I return to Boston in ten days. I am looking forward to sharing my experience in Israel with anyone who wants to listen, but this comes at a price, because not only am I going to be asked why there’s not a ring on my finger, but I am going to be asked the question that has plagued me since I was sixteen—“So when are you getting a ‘real job’?”
I have been in the early childhood education field for ten years and I am infant-toddler certified in Massachusetts. My first work with children was babysitting as a young teenager and then when I was two months shy of seventeen, I began to work for a very well-known daycare chain. I felt special—sixteen-year-olds could not work at this daycare chain unless they were in a work study program (which I wasn’t) or had the approval of the Regional Manager—and since I did have the Regional Manager’s approval, I began my job as an Assistant Teacher to infants, toddlers and preschoolers. I was at that daycare for five years and while I majorly disliked how the company would put profits over the needs of the teachers, I was well-respected, praised by the management for always having a flexible schedule (especially being one of the only college students there who actually lived in Boston, thus why I never got to take time off during Spring or Winter Break), and worked with decent parents, most of the time, anyway. The job was great to have as a high school student since it was in walking distance from my high school and working with the little ones sure made me think twice about becoming a teenage mother. I had my job up until a few weeks after I had graduated college and loved being able to work right before and after classes and also having the daycare be nearby. Working with children helped me towards healing the harms of my childhood. But many have not deemed this as worthy.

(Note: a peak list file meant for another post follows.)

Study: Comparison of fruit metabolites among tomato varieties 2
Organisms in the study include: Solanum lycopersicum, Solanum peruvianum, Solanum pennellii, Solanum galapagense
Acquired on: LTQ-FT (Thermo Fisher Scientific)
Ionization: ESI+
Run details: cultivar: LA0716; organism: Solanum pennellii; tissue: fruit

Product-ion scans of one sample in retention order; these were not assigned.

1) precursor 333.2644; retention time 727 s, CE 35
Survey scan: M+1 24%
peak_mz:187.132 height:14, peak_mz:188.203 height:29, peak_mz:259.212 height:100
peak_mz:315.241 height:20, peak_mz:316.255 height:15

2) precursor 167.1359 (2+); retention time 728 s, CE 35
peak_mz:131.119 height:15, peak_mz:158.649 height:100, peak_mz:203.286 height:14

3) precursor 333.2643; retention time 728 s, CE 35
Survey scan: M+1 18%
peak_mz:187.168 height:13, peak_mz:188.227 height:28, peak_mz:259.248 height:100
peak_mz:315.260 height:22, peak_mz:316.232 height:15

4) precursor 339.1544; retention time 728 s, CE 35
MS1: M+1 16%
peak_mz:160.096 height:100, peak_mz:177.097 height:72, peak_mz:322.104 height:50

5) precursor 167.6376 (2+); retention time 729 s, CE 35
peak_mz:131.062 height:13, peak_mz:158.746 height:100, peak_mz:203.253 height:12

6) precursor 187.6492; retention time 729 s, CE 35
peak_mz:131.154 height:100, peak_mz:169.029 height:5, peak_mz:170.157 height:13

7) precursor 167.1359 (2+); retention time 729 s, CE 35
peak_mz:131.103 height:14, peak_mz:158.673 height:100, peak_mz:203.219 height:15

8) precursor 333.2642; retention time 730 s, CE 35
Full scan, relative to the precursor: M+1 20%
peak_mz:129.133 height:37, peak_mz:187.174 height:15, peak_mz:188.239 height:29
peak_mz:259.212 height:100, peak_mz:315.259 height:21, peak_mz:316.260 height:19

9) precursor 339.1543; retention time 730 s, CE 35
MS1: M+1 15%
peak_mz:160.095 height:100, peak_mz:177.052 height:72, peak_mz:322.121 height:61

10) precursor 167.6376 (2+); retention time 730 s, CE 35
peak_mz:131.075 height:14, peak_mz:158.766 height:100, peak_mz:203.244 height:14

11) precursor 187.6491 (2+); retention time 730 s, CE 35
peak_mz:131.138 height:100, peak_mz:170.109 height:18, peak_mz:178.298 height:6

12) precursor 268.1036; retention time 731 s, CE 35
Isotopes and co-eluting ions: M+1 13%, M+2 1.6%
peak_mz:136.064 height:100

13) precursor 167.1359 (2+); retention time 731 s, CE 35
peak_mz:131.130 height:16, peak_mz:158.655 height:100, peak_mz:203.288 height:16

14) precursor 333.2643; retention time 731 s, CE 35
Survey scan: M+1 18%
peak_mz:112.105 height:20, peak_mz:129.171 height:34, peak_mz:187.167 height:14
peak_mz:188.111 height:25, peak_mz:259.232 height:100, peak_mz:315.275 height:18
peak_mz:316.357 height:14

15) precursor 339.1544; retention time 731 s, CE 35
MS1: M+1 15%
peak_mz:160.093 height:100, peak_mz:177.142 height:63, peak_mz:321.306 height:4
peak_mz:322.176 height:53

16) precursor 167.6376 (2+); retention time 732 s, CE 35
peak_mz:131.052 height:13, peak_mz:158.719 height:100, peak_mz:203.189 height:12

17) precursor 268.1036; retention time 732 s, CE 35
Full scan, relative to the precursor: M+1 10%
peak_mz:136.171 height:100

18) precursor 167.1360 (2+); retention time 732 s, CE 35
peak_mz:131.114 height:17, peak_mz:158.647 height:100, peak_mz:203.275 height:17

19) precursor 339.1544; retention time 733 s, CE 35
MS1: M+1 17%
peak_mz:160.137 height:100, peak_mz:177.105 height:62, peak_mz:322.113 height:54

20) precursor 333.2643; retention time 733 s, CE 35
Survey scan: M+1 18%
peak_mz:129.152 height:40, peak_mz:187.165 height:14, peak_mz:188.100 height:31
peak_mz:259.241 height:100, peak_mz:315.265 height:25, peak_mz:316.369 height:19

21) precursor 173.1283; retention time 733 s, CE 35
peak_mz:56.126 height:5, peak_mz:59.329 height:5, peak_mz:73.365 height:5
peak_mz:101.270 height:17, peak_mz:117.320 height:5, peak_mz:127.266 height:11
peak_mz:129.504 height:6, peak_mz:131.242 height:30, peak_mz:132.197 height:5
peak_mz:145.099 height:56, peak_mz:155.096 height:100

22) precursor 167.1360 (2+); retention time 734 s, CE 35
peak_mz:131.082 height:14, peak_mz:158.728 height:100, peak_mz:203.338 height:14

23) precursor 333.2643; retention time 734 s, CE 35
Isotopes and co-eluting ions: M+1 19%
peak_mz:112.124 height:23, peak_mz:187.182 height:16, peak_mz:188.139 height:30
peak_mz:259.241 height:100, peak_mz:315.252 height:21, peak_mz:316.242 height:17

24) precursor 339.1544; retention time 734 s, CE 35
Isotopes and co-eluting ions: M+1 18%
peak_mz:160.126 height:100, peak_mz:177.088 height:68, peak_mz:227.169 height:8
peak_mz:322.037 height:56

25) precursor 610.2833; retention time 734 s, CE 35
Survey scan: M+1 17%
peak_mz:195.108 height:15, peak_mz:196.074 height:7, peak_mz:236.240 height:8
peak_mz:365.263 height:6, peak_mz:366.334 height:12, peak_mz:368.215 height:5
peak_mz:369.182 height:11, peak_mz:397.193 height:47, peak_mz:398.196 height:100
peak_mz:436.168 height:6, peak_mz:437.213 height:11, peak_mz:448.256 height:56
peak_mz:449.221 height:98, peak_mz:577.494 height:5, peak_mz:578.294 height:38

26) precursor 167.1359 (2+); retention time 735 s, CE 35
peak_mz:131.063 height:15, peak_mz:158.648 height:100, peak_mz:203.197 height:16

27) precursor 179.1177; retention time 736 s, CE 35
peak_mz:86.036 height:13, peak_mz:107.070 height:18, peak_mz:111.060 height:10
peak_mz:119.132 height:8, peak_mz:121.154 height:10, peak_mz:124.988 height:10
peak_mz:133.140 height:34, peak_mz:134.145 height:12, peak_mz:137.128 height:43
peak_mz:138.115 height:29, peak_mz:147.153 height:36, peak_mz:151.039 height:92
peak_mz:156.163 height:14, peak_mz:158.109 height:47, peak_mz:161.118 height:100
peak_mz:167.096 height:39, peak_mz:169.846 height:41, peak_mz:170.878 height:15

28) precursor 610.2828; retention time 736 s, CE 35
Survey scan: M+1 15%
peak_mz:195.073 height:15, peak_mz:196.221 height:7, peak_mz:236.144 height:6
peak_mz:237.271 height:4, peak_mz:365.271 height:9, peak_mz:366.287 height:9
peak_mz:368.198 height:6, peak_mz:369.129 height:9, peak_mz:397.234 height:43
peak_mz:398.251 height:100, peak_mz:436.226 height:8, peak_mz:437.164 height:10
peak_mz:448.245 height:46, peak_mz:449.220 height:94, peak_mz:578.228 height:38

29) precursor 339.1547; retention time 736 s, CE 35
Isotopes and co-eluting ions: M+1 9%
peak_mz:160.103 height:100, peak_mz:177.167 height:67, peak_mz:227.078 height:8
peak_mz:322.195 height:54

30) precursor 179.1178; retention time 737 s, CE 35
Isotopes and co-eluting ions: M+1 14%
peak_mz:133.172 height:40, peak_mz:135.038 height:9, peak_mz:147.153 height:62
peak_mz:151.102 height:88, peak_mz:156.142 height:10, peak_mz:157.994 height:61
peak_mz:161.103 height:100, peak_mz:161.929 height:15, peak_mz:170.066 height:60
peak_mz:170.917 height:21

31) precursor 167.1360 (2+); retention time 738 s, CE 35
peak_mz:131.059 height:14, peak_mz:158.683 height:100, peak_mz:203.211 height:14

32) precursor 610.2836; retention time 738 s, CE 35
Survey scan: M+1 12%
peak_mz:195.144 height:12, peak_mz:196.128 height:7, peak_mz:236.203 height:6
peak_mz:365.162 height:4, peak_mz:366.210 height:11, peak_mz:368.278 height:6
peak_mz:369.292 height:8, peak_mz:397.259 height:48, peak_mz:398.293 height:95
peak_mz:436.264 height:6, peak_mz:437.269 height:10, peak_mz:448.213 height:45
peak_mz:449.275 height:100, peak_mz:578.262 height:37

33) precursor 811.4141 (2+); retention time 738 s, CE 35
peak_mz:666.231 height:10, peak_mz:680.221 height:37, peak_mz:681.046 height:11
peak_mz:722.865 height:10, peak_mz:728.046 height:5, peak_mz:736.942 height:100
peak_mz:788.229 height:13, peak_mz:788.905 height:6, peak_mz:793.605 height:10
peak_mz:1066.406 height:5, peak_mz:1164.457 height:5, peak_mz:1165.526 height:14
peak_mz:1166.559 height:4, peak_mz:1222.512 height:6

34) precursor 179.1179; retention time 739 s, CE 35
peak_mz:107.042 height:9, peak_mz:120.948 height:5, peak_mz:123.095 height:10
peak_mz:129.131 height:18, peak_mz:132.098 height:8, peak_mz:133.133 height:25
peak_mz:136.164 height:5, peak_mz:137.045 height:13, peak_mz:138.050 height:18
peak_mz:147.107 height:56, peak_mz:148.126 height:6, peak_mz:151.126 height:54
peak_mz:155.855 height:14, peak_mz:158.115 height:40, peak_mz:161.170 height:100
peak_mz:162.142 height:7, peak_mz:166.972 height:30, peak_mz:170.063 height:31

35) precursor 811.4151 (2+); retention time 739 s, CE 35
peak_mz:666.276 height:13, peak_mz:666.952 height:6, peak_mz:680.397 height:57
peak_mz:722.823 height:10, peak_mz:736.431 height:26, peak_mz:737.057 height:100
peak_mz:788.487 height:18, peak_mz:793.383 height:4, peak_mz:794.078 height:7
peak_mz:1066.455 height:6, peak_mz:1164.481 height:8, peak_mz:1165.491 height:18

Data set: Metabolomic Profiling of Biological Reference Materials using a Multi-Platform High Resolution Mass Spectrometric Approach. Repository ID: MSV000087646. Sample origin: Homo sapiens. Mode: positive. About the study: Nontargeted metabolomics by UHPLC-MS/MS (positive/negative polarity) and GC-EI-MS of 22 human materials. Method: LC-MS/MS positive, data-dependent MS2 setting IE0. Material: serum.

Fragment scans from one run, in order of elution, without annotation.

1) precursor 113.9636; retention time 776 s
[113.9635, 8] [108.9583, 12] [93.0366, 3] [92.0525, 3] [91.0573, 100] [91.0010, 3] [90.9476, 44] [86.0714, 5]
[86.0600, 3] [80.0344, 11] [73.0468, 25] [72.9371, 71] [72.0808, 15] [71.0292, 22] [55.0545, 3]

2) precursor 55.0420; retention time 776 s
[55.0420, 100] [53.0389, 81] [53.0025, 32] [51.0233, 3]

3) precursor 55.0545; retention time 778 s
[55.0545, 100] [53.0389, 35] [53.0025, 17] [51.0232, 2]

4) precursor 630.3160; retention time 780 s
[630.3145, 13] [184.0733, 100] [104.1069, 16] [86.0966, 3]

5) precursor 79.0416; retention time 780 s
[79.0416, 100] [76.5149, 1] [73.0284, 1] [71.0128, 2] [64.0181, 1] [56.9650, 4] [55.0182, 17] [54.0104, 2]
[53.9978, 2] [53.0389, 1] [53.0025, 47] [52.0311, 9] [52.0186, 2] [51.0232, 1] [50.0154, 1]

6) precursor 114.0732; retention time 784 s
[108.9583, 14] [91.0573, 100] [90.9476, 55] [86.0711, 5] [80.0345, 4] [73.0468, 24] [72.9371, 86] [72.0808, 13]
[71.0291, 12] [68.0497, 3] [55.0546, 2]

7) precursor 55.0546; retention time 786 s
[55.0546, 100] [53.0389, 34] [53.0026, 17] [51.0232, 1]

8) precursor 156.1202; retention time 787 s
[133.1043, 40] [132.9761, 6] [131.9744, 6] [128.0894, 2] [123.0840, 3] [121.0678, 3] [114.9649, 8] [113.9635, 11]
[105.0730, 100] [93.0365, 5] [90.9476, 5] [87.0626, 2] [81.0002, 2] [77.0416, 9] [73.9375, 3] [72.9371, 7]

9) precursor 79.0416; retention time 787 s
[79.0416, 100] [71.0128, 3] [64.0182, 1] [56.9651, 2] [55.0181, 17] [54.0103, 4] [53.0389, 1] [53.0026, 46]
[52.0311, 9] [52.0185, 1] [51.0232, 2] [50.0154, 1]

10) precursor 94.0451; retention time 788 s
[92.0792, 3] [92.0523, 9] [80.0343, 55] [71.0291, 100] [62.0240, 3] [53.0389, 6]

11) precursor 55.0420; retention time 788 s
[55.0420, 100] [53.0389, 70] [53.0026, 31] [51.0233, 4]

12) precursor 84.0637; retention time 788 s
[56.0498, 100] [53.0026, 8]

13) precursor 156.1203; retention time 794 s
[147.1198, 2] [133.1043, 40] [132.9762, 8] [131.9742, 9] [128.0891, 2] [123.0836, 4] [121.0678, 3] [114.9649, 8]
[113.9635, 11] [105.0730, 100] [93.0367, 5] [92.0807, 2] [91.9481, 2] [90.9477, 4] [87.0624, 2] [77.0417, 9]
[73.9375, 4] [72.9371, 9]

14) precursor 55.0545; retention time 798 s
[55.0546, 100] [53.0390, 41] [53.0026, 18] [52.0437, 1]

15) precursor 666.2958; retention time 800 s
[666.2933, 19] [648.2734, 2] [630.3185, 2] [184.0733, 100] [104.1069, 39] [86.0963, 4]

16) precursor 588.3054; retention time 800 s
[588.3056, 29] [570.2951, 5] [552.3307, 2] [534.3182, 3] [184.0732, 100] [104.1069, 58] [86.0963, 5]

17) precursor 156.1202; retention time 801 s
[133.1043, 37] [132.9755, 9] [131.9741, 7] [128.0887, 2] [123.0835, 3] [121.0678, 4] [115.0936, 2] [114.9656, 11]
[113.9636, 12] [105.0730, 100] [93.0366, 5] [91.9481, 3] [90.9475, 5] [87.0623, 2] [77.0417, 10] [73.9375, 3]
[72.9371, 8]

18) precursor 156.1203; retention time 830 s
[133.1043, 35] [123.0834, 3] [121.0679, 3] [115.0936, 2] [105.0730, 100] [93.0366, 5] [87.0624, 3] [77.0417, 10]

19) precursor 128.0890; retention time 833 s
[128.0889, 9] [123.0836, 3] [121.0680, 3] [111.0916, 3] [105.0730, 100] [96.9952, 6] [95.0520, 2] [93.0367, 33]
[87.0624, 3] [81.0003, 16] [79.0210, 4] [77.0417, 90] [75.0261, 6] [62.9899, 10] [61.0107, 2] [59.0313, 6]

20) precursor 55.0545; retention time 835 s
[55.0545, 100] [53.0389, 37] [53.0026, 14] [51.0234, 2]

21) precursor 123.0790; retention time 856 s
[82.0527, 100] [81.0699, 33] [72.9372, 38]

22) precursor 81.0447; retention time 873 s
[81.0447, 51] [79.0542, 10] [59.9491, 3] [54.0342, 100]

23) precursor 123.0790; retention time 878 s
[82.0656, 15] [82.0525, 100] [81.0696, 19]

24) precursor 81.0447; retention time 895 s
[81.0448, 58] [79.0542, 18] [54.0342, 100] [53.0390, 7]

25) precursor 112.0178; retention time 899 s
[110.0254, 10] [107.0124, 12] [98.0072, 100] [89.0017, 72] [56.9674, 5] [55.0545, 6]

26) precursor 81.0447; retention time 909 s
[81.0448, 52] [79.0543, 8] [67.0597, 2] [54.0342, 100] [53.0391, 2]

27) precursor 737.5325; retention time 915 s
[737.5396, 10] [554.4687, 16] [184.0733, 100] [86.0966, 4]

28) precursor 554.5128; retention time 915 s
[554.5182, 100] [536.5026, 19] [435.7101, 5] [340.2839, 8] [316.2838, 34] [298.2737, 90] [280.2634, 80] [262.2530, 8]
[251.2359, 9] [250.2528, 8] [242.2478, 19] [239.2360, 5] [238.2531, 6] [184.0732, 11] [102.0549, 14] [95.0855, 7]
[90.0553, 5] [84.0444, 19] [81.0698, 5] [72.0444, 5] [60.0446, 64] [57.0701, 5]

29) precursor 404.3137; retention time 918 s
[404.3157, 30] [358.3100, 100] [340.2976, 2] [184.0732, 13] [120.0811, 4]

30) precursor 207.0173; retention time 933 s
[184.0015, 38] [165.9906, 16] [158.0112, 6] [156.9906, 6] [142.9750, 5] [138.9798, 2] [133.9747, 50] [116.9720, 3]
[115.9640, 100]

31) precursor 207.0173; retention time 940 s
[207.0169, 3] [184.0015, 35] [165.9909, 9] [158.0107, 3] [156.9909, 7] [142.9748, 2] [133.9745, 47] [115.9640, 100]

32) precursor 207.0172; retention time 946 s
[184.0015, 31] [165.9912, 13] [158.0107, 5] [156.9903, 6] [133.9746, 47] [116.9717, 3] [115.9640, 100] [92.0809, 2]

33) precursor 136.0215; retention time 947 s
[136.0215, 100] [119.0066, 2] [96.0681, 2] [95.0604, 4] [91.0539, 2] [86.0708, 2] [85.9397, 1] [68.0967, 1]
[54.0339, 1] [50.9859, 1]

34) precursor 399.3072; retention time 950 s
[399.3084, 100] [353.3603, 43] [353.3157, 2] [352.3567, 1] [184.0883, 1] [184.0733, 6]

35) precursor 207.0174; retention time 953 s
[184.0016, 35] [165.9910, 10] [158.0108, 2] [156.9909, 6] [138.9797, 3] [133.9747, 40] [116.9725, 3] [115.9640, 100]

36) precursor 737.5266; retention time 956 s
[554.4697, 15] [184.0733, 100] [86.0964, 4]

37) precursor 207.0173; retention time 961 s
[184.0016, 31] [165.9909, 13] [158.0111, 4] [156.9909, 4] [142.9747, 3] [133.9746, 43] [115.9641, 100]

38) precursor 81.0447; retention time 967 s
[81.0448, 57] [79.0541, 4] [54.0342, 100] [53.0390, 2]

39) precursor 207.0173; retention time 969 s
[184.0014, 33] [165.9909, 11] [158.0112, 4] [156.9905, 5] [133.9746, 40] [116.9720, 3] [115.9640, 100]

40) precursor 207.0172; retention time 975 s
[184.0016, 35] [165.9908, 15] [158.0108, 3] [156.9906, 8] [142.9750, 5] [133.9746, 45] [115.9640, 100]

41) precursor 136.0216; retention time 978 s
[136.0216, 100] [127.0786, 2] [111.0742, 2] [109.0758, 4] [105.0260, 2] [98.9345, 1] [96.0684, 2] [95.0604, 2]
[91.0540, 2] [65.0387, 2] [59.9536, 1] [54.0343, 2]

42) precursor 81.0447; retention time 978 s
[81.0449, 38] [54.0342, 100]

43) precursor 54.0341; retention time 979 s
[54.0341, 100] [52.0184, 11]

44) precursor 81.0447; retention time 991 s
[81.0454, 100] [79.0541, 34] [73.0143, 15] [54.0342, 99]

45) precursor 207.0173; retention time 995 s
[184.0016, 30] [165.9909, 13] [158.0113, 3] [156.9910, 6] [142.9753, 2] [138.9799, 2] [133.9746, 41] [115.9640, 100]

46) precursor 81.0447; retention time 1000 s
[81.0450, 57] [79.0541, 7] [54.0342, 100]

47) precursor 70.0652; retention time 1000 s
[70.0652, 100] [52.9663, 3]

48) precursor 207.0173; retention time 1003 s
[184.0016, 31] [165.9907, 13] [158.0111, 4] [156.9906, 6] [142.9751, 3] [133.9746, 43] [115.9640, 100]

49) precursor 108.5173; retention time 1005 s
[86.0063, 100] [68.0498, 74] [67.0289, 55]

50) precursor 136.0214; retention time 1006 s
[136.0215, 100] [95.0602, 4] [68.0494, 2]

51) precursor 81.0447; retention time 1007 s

Despite the fact that I was at the same job for five years, made more than minimum wage (although I lost overtime payments after Bain Capital bought the company out) and was good at what I did, no one saw what I did as a “real job.” Apart from the other teachers and a few of the parents, outsiders saw my job as fun and games. Because I am teacher-certified, there were several times when I would have three infants or four toddlers by myself. There would be times when it would just be me by myself for nine hours a day. It was exhausting, but outsiders would say my job was just “glorified babysitting.” Please. The outsiders wouldn’t last a day at my job. How is what I was doing not a “real job”? I was taking care of children. I was making sure they were clean, safe, fed, happy and learning. I was helping the children to think creatively, socialize and to ask questions when they could talk. Unfortunately, this wasn’t enough.